The attorney general, Patrick Atkinson, must move with dispatch to determine, as the justice minister, Mark Golding, suggests, whether the police can proceed by issuing summonses to, rather than arresting, persons who are to be prosecuted for possession of small amounts of marijuana. The idea makes sense in the face of the Government's declared policy to decriminalise ganja use, but has added urgency following last week's death, apparently the result of a severe beating while in a Montego Bay police lock-up, of Mario Deane, who was arrested for a ganja cigarette. (See also: Ganja decision should not be based on votes)
Ministers should sanction experiments to legally grow marijuana under licence and the city should make preparations to do so, according to a majority of Amsterdam city councillors. All VVD councillors in the city back the move. The VVD's position in Amsterdam is notable because VVD justice minister Ivo Opstelten has said repeatedly he does not favour regulated production and refused to sanction experiments. Meanwhile, the upper house of parliament came a step nearer to approving legislation which will make people who have helped illegal marijuana growers guilty of a criminal act. (See also: Coffeeshops want say in Amsterdam marijuana production)
In December 2013, Uruguay became the first country in the world to legalize the production and sale of marijuana. But this pioneering decision is presenting a number of challenges when it comes to implementation. The new law states that cannabis can be grown at home, acquired with a prescription at a pharmacy for registered users, or bought through cannabis clubs. While marijuana production is on the rise, the government has yet to put any of these legal frameworks in place. Meanwhile, home-growing is on the rise in anticipation of the final measures being introduced.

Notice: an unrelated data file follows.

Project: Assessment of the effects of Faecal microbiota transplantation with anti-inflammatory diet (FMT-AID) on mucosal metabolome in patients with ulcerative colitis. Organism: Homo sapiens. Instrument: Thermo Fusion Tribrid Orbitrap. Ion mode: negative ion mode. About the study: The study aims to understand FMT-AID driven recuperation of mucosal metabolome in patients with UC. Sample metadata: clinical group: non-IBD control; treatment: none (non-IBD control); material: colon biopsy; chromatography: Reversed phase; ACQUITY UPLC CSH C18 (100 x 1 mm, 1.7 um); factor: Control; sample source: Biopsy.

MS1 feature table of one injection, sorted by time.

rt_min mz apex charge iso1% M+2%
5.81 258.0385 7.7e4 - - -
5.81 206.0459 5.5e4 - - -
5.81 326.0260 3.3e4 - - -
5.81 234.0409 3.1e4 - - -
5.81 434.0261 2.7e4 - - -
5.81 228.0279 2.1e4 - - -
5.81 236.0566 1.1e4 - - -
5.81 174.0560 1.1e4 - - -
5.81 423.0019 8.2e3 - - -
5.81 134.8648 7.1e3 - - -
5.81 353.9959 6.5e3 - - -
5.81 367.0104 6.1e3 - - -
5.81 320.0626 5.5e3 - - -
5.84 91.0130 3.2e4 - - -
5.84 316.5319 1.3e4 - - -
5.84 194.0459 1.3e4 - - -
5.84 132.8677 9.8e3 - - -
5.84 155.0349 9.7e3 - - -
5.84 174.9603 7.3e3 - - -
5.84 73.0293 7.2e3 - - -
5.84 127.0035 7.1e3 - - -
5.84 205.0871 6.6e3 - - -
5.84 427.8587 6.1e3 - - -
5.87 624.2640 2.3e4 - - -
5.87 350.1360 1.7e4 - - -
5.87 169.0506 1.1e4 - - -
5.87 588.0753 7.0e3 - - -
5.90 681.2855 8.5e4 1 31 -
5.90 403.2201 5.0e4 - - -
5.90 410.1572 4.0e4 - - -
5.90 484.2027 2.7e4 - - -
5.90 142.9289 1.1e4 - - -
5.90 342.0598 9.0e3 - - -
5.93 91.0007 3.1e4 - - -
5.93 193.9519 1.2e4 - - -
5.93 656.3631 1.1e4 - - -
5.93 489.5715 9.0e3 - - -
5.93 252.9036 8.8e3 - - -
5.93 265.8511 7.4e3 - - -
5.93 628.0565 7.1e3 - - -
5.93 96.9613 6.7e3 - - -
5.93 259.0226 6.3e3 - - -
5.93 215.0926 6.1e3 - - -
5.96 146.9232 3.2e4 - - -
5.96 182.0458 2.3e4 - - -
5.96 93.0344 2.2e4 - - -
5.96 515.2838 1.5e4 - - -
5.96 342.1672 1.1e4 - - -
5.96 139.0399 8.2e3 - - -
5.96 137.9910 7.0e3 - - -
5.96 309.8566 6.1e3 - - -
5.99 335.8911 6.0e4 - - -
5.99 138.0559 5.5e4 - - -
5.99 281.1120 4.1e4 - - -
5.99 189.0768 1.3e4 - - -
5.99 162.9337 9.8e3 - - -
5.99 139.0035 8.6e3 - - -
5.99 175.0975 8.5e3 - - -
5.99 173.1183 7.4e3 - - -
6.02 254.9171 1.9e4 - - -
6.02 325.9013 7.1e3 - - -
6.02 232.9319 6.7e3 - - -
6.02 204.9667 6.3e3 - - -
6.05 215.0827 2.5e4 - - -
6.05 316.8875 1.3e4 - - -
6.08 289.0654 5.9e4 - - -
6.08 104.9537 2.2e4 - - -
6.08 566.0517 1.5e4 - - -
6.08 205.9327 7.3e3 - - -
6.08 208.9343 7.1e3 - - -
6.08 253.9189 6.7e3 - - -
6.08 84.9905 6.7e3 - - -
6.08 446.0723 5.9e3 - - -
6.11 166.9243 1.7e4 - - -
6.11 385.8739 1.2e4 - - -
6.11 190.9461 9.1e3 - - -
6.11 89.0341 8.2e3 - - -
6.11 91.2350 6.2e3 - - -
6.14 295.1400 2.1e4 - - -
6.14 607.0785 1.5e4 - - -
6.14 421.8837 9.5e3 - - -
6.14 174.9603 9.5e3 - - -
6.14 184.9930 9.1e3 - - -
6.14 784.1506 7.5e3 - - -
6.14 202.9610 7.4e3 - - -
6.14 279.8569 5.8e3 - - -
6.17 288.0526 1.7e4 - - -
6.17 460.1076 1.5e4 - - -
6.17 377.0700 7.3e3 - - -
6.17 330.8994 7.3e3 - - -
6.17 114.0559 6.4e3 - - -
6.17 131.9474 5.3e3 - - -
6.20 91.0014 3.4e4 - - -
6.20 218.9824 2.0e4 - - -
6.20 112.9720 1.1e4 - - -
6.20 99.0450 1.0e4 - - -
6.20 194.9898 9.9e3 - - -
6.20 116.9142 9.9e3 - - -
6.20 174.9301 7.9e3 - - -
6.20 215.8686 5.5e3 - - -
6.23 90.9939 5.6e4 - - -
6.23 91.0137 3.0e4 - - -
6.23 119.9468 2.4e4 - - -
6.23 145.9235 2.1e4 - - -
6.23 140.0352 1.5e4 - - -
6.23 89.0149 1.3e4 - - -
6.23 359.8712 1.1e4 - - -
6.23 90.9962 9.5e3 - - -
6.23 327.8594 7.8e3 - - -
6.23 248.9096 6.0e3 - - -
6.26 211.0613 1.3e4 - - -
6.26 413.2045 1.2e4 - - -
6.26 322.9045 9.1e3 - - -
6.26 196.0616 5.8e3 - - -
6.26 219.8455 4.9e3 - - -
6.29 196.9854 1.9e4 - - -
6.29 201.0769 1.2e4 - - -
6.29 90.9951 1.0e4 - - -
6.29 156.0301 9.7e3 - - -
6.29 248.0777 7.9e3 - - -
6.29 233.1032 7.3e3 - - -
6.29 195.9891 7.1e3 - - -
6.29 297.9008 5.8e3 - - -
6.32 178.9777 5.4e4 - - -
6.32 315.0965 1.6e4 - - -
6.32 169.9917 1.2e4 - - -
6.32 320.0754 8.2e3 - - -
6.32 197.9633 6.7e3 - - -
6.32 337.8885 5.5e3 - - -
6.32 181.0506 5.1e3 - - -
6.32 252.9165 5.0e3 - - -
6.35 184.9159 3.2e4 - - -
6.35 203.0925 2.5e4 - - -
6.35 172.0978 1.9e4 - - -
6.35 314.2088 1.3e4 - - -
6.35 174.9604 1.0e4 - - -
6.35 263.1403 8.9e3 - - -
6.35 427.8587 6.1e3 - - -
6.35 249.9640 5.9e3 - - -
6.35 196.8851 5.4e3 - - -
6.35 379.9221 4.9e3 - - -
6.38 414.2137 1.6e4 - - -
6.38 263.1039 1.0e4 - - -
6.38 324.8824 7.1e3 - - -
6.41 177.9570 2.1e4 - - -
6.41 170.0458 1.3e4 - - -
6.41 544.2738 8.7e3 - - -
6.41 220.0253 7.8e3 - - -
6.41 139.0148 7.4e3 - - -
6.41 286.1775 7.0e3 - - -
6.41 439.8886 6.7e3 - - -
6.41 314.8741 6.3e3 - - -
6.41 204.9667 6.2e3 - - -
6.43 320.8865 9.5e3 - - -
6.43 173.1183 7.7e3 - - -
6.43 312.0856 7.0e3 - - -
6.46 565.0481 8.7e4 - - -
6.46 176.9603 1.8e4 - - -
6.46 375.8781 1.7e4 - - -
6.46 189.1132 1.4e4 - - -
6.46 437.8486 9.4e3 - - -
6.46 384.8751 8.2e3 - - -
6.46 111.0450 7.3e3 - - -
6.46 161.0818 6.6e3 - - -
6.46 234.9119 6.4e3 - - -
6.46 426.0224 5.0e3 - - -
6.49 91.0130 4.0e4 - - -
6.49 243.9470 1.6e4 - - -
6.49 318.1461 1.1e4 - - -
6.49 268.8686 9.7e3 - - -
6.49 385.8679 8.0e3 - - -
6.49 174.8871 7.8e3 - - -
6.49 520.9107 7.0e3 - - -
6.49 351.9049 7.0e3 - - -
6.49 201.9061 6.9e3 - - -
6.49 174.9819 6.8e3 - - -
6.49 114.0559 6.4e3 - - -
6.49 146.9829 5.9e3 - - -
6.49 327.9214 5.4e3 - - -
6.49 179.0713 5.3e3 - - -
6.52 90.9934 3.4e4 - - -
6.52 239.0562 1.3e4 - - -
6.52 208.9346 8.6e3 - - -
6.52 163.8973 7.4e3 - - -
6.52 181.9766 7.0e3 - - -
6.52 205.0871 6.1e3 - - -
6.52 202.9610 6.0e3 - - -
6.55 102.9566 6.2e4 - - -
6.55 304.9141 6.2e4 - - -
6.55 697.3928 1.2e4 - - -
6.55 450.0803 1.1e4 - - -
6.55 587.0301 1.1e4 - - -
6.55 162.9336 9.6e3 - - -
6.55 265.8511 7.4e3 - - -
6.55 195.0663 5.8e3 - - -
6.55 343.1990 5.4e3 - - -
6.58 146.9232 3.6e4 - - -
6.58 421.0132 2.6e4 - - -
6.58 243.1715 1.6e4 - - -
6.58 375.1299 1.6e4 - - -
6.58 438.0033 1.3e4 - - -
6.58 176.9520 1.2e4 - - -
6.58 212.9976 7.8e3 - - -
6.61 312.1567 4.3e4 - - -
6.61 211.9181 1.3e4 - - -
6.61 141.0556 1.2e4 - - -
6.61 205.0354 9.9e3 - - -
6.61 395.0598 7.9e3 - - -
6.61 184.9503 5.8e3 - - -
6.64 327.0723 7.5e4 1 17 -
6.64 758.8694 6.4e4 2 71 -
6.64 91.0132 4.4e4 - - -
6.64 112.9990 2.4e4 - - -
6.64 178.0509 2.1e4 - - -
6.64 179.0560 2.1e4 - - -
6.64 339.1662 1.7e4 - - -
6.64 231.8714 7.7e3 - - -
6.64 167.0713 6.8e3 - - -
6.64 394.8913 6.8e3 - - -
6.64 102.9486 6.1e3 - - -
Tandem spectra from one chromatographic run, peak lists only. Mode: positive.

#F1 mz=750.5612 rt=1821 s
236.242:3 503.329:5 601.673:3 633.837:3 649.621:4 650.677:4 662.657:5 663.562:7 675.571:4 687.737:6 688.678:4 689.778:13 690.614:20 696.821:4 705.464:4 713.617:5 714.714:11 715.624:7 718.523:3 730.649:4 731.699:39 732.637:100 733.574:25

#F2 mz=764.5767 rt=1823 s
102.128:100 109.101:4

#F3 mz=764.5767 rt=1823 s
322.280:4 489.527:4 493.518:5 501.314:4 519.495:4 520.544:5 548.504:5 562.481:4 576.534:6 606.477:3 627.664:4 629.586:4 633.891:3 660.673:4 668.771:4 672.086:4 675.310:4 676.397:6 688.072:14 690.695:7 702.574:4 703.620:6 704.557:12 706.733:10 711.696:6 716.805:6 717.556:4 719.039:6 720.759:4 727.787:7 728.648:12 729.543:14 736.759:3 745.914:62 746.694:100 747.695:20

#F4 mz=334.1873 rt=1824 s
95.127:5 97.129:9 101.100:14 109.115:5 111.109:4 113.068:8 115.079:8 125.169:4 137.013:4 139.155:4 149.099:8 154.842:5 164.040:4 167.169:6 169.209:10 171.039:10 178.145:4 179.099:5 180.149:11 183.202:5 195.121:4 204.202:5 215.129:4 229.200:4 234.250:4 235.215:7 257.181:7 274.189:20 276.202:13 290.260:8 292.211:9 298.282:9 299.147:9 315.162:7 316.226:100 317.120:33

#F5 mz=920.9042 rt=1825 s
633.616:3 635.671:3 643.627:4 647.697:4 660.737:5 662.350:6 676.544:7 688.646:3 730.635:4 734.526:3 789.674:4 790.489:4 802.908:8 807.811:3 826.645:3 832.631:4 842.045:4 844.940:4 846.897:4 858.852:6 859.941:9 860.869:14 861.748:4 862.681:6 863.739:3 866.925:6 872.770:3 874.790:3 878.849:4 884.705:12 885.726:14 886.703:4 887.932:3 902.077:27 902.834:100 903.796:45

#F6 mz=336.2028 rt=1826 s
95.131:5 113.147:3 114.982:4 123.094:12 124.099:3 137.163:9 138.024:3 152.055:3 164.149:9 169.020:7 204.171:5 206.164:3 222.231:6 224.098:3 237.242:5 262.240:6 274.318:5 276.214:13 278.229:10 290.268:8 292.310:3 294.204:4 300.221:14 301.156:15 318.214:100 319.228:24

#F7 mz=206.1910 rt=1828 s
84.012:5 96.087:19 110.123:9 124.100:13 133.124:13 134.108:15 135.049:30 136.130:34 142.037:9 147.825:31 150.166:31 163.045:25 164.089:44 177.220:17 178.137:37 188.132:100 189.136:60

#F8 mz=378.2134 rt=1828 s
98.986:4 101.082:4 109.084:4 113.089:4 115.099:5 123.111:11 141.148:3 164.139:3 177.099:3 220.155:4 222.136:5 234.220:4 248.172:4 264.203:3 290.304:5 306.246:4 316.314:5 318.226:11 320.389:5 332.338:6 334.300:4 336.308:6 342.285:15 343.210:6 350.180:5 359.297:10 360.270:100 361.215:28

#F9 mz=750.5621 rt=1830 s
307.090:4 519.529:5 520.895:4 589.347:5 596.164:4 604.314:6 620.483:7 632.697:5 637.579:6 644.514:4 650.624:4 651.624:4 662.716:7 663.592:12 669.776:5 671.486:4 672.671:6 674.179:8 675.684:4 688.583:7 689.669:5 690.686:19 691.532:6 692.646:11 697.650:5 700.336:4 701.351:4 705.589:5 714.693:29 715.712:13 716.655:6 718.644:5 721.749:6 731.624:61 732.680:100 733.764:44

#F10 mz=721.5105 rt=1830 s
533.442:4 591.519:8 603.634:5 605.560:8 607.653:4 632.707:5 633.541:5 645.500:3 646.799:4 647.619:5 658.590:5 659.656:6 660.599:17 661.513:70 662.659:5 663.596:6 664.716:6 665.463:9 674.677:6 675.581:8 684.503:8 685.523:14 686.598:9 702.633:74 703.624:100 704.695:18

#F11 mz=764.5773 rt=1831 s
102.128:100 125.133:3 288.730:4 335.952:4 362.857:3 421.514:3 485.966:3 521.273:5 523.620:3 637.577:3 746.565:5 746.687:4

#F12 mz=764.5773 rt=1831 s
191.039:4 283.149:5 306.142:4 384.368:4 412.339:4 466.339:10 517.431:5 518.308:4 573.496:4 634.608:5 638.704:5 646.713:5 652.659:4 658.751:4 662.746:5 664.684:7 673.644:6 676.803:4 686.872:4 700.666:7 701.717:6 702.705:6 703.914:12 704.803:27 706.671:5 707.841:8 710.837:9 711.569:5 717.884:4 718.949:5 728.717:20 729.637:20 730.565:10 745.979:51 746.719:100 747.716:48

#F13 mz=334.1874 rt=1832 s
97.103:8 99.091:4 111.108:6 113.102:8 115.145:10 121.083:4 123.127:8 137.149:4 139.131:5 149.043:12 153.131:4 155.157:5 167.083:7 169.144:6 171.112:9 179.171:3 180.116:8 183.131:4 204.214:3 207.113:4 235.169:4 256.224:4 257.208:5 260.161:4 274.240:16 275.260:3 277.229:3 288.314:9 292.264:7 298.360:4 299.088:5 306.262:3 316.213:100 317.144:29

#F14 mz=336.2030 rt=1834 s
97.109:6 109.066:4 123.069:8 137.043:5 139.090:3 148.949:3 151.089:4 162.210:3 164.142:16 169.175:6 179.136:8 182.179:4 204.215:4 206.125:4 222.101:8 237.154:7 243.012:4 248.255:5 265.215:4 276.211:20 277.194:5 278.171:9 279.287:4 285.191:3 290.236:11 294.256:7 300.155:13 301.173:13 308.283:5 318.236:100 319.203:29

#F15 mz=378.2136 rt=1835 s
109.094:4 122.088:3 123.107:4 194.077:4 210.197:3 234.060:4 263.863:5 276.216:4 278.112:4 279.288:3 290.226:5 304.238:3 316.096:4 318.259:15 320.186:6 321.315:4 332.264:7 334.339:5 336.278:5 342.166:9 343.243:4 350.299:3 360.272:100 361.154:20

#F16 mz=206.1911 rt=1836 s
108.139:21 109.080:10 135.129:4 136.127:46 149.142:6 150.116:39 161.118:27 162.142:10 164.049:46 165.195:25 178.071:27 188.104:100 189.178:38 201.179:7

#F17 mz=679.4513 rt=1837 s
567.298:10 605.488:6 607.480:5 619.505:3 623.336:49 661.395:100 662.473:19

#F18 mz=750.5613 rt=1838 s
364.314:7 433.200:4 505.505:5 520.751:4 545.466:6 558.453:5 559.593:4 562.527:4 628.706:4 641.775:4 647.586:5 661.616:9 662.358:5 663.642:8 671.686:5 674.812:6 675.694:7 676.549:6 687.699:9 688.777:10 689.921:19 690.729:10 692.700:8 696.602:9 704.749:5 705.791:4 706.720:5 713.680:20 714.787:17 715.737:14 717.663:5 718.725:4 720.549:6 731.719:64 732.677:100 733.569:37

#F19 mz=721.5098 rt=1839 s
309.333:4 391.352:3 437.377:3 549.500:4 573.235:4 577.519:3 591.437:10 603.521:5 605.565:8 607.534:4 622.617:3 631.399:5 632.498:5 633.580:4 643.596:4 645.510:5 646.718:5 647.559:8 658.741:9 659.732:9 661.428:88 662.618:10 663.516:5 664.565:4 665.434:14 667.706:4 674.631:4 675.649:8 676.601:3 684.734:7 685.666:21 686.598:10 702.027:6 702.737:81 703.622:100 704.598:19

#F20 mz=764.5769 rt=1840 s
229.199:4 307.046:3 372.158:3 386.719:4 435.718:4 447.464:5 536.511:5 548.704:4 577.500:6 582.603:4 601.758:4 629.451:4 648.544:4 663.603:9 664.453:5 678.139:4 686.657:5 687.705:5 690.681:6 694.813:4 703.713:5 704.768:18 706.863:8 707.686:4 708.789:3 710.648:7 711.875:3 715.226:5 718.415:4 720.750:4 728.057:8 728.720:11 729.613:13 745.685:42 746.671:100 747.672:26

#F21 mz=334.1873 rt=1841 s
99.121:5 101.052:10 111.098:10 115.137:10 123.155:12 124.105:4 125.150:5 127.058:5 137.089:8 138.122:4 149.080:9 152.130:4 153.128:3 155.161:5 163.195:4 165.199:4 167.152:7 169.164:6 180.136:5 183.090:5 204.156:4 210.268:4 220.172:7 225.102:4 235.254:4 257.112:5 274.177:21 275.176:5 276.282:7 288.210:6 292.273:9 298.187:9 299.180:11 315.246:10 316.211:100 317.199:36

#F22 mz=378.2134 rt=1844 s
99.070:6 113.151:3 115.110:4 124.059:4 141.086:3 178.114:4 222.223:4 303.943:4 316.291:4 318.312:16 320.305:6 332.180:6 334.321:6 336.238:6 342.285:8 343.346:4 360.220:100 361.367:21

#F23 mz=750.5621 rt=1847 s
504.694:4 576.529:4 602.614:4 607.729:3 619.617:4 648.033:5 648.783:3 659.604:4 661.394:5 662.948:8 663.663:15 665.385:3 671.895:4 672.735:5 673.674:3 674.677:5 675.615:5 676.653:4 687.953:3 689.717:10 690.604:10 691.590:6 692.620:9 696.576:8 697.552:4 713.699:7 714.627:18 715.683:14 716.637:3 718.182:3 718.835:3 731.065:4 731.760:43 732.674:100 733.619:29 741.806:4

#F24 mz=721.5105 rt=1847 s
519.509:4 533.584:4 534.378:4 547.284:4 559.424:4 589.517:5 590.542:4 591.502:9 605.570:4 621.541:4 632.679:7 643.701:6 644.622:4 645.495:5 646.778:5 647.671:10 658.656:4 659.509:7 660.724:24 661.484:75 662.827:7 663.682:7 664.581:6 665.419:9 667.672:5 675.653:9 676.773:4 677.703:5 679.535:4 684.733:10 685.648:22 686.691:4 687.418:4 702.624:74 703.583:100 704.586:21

Even as the national experiment legalizing recreational pot spread this week to Oregon, Alaska and Washington, D.C., a new poll suggests the enthusiasm among voters has hit a plateau. A majority, 51%, favors legalizing marijuana, according to a Gallup Poll. That's about where support has been since 2011, but a drop from the 58% who told Gallup last year they supported legalization. Last year's poll came just after Colorado and Oregon had voted to allow marijuana to be sold in stores and were in the process of setting up the market.
State-level cannabis reforms have exposed the inability of the United States to abide by the terms of the legal bedrock of the global drug control system. It is calls for a conversation the US federal government wishes to avoid. The result is a new official position on the UN drugs treaties that, despite its seductively progressive tone, serves only to sustain the status quo and may cause damage beyond drug policy.